The death of wealthy financier and alleged child sex trafficker Jeffrey Epstein will be studied for years to come, and for good reason.
Epstein has been linked to a global pedophile ring on several occasions over the course of the last few years, most notably when he skated on incredibly damning charges of such behavior back in 2008. Those allegations reared their ugly head again in 2019 after the socialite was arrested on charges of child sex trafficking and conspiracy, only to die of a supposed suicide in one of the world’s most secure prisons in New York City.
That suicide has spawned a number of conspiracy theories, thanks in no small part to the dubious behavior of his guards during his final days.
One of the latest bits of information regarding his death also cast a suspicious pall on the suicide claim after it was revealed by several medical professionals that one particular injury to Epstein was said to occur more often during strangulation than hanging.
Now the medical examiner in charge of Epstein’s autopsy is issuing a frantic statement designed to mitigate the doubt of the previous reporting.
On Thursday, the Washington Post published an immediately viral report, in which two sources said the autopsy of dead pedophile and accused sex trafficker Jeffrey Epstein showed he had sustained a broken hyoid bone in his neck when he died. A broken hyoid, the Post reported, is “more common in victims of homicide by strangulation” than it is in suicidal hanging. Predictably, given the conspiracy theories already swirling around Epstein’s death, everyone lost their minds. But on Friday, the medical expert quoted in the story issued a statement clarifying—again—that it’s entirely possible to break the hyoid in a hanging, especially among older men.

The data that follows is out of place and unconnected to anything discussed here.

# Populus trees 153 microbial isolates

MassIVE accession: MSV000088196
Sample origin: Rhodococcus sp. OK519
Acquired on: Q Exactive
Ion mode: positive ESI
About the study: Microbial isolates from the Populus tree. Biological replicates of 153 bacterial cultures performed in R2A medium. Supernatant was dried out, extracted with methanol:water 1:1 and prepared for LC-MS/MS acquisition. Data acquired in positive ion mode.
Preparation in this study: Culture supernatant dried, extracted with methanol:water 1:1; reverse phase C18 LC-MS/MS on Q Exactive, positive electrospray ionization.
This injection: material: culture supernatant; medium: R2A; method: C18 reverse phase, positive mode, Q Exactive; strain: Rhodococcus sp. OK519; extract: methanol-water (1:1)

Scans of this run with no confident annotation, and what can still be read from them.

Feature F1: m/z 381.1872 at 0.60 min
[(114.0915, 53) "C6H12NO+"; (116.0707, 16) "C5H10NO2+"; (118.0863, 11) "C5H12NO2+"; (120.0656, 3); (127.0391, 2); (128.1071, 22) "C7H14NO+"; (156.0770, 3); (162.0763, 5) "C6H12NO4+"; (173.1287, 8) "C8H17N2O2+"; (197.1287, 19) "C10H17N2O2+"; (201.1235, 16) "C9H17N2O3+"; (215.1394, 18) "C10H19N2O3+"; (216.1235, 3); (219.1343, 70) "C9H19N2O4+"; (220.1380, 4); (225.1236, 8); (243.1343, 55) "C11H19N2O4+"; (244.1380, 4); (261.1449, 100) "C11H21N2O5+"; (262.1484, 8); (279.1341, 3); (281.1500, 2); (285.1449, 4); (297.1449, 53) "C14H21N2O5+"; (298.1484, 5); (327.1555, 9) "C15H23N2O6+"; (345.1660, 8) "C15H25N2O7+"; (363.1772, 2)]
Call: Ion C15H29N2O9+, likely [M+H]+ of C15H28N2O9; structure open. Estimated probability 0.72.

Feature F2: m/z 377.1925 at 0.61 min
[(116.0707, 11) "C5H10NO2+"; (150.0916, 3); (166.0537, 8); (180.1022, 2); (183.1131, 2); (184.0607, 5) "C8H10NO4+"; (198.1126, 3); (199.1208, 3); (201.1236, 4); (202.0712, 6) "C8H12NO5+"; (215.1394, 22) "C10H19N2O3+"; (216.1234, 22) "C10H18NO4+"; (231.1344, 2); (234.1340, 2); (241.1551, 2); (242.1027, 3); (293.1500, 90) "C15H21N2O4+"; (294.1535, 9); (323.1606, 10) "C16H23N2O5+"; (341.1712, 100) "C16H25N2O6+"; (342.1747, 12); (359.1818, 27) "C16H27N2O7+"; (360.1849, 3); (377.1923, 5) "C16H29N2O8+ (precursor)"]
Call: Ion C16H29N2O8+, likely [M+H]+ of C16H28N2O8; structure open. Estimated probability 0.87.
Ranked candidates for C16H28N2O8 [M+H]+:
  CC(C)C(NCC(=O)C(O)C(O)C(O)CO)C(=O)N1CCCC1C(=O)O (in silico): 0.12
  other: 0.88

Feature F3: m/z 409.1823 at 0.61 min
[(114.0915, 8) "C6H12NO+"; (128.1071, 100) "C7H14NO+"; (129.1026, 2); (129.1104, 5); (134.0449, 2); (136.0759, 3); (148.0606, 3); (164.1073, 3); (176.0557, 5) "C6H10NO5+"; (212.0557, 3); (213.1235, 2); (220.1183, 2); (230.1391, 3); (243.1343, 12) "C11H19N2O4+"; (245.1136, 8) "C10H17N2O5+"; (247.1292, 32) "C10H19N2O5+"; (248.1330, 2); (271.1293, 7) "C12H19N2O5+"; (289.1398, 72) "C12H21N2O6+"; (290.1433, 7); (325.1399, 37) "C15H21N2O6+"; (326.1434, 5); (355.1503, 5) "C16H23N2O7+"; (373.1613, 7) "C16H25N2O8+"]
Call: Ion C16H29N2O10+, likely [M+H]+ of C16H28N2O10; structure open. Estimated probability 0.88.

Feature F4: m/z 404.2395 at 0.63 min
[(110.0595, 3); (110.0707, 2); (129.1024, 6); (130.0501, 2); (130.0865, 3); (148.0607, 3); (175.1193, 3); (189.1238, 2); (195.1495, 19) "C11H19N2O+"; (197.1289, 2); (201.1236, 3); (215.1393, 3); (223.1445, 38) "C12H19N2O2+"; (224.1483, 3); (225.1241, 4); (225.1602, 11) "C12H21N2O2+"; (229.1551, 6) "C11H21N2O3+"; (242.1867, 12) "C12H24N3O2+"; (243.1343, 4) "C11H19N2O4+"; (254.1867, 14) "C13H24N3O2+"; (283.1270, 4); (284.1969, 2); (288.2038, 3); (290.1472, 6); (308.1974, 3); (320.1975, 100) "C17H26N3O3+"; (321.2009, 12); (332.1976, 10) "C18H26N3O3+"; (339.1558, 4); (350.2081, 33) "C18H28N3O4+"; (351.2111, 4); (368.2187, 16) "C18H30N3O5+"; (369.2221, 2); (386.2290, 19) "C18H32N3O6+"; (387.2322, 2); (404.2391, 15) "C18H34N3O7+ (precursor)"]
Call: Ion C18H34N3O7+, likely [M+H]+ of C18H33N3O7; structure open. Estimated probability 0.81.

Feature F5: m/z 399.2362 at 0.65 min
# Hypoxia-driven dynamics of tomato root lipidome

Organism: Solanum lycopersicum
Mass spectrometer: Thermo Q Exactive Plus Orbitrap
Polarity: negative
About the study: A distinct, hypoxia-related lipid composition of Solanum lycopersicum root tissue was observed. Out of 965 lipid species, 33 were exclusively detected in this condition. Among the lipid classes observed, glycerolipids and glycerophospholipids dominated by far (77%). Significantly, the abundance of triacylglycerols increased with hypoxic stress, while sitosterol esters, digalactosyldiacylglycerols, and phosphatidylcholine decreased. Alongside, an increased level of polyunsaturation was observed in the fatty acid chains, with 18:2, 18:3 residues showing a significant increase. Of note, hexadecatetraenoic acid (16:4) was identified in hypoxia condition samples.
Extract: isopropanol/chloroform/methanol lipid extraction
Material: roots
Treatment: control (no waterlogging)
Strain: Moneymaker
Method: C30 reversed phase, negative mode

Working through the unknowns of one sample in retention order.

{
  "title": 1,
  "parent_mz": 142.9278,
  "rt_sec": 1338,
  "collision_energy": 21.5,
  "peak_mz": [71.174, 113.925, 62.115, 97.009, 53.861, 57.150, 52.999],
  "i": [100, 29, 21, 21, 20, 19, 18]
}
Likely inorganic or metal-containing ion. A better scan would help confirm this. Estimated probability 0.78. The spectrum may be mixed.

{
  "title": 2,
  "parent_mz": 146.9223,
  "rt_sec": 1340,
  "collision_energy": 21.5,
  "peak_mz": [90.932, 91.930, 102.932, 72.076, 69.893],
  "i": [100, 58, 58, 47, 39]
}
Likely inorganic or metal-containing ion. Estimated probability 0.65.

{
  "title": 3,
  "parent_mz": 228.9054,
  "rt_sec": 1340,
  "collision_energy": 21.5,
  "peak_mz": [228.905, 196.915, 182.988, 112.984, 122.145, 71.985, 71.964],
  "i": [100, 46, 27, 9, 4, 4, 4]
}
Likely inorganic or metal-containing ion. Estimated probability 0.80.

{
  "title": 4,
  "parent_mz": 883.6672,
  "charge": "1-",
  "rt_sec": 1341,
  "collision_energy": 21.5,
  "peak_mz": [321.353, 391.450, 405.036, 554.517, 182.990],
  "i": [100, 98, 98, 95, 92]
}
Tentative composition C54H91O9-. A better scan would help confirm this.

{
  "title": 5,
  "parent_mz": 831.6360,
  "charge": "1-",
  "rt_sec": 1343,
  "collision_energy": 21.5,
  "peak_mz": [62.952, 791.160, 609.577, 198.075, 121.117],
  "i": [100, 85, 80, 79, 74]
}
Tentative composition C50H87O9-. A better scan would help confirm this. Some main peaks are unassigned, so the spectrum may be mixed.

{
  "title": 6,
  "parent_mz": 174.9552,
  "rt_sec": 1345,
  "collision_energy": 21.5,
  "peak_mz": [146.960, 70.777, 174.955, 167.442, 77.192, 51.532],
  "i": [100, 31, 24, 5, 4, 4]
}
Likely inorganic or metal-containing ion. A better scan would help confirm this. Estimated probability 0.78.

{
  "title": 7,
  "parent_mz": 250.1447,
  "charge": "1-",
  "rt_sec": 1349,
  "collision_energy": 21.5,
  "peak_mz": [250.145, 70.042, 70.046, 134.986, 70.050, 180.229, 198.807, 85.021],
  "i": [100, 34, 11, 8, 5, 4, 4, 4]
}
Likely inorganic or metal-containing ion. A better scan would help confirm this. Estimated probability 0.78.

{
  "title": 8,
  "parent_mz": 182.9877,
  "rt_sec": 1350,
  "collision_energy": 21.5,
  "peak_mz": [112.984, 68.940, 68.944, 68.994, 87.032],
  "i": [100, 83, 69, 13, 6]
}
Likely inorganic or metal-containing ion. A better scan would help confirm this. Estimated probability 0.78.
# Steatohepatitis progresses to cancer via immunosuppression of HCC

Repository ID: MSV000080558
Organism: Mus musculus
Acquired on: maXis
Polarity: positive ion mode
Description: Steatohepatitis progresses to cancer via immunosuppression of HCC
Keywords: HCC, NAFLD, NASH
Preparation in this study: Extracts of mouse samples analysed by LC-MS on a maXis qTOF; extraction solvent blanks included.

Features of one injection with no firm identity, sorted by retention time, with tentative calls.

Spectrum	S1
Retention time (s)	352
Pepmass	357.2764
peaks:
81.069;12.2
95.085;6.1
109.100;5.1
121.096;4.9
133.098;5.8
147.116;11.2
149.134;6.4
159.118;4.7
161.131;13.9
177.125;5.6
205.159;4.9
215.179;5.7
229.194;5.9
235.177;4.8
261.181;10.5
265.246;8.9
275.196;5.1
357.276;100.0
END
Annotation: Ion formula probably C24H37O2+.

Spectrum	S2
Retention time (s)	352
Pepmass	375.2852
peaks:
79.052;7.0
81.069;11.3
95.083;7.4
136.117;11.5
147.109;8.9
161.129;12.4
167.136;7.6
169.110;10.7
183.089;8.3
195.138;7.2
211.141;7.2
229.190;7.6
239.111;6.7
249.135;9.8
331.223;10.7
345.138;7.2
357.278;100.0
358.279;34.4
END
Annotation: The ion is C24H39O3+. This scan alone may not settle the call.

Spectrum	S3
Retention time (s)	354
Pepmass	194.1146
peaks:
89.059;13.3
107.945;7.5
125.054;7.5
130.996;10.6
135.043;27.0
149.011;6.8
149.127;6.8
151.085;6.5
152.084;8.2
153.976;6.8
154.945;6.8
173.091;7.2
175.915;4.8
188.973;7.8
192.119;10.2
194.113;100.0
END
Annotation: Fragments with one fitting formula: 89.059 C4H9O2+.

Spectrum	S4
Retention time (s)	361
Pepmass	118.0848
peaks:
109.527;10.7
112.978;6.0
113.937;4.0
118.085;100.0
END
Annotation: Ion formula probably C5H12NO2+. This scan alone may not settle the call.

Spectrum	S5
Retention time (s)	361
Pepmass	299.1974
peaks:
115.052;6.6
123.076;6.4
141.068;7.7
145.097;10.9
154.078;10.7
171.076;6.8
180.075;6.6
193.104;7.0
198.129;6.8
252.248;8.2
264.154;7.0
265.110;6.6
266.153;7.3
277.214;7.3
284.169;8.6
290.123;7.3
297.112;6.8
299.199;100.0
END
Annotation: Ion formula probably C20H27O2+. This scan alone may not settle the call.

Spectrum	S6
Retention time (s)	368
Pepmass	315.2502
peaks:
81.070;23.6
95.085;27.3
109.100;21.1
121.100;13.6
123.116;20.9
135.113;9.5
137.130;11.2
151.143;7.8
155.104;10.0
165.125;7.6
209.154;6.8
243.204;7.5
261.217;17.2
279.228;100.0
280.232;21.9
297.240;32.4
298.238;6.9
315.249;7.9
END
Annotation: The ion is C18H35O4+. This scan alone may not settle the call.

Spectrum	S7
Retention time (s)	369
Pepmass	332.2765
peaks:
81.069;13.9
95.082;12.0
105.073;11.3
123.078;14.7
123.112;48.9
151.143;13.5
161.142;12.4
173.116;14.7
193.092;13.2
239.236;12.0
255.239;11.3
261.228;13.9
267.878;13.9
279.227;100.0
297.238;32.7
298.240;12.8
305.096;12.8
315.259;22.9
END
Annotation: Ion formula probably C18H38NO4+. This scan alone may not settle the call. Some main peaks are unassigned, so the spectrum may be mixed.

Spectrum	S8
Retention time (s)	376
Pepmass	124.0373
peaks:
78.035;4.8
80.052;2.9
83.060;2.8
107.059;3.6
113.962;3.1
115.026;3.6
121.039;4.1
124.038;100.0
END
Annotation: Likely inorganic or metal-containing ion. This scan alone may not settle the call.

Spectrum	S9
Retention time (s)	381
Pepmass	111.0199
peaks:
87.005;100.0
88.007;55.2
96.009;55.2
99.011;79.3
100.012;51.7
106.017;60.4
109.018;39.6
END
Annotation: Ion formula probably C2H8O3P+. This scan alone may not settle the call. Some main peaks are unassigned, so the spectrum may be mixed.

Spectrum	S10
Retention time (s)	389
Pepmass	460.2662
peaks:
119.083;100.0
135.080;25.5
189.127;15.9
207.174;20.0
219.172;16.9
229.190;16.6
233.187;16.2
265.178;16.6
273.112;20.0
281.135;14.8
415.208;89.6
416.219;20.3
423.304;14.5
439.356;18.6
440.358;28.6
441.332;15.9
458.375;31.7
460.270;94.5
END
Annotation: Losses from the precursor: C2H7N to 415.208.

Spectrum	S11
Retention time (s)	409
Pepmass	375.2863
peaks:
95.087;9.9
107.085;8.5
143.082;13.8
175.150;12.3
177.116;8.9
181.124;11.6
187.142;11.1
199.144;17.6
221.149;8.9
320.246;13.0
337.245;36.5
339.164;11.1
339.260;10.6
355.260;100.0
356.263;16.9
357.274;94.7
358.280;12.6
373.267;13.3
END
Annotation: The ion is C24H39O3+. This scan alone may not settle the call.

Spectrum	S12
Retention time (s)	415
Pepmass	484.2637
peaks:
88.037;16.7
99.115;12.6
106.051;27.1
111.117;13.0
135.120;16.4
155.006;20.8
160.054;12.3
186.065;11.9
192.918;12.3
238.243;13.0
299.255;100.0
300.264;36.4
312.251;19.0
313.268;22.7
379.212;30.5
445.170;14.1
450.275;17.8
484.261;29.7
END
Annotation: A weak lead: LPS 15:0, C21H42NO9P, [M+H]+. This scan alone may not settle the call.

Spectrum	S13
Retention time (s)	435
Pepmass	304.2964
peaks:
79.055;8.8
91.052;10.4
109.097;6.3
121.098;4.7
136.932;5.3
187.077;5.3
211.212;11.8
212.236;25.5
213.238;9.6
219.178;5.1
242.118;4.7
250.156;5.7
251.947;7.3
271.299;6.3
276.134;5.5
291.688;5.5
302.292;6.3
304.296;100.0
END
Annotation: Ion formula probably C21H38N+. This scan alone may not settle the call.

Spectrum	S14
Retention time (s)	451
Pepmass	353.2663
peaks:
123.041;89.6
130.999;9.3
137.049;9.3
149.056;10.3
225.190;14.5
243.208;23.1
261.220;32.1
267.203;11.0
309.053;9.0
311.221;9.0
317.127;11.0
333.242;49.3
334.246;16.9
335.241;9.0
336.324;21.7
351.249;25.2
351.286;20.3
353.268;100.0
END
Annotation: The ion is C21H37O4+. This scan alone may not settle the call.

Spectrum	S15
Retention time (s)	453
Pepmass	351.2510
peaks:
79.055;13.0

The framing of the Post story claimed that the broken hyoid bone, a U-shaped bone located near the Adam’s apple in men, was “deepening” the questions around Epstein’s death. While it made sure to note that hyoids can also be broken in hangings, it was still, at its heart, a cautious and respectable way to float a conspiracy theory. The sole medical expert quoted was Jonathan L. Arden, the president of the National Association of Medical Examiners, who wasn’t involved in the Epstein autopsy. As everyone on Twitter became an expert on broken neck bones, Arden issued a clarification, reported by Oliver Darcy of CNN, stating that broken hyoids are “well recognized also to occur in suicidal hangings.”
The hyoid bone was only a small piece of the puzzle, however, with many doubters pointing out that the mishandling of the world’s most infamous inmate is still a subject worth exploring.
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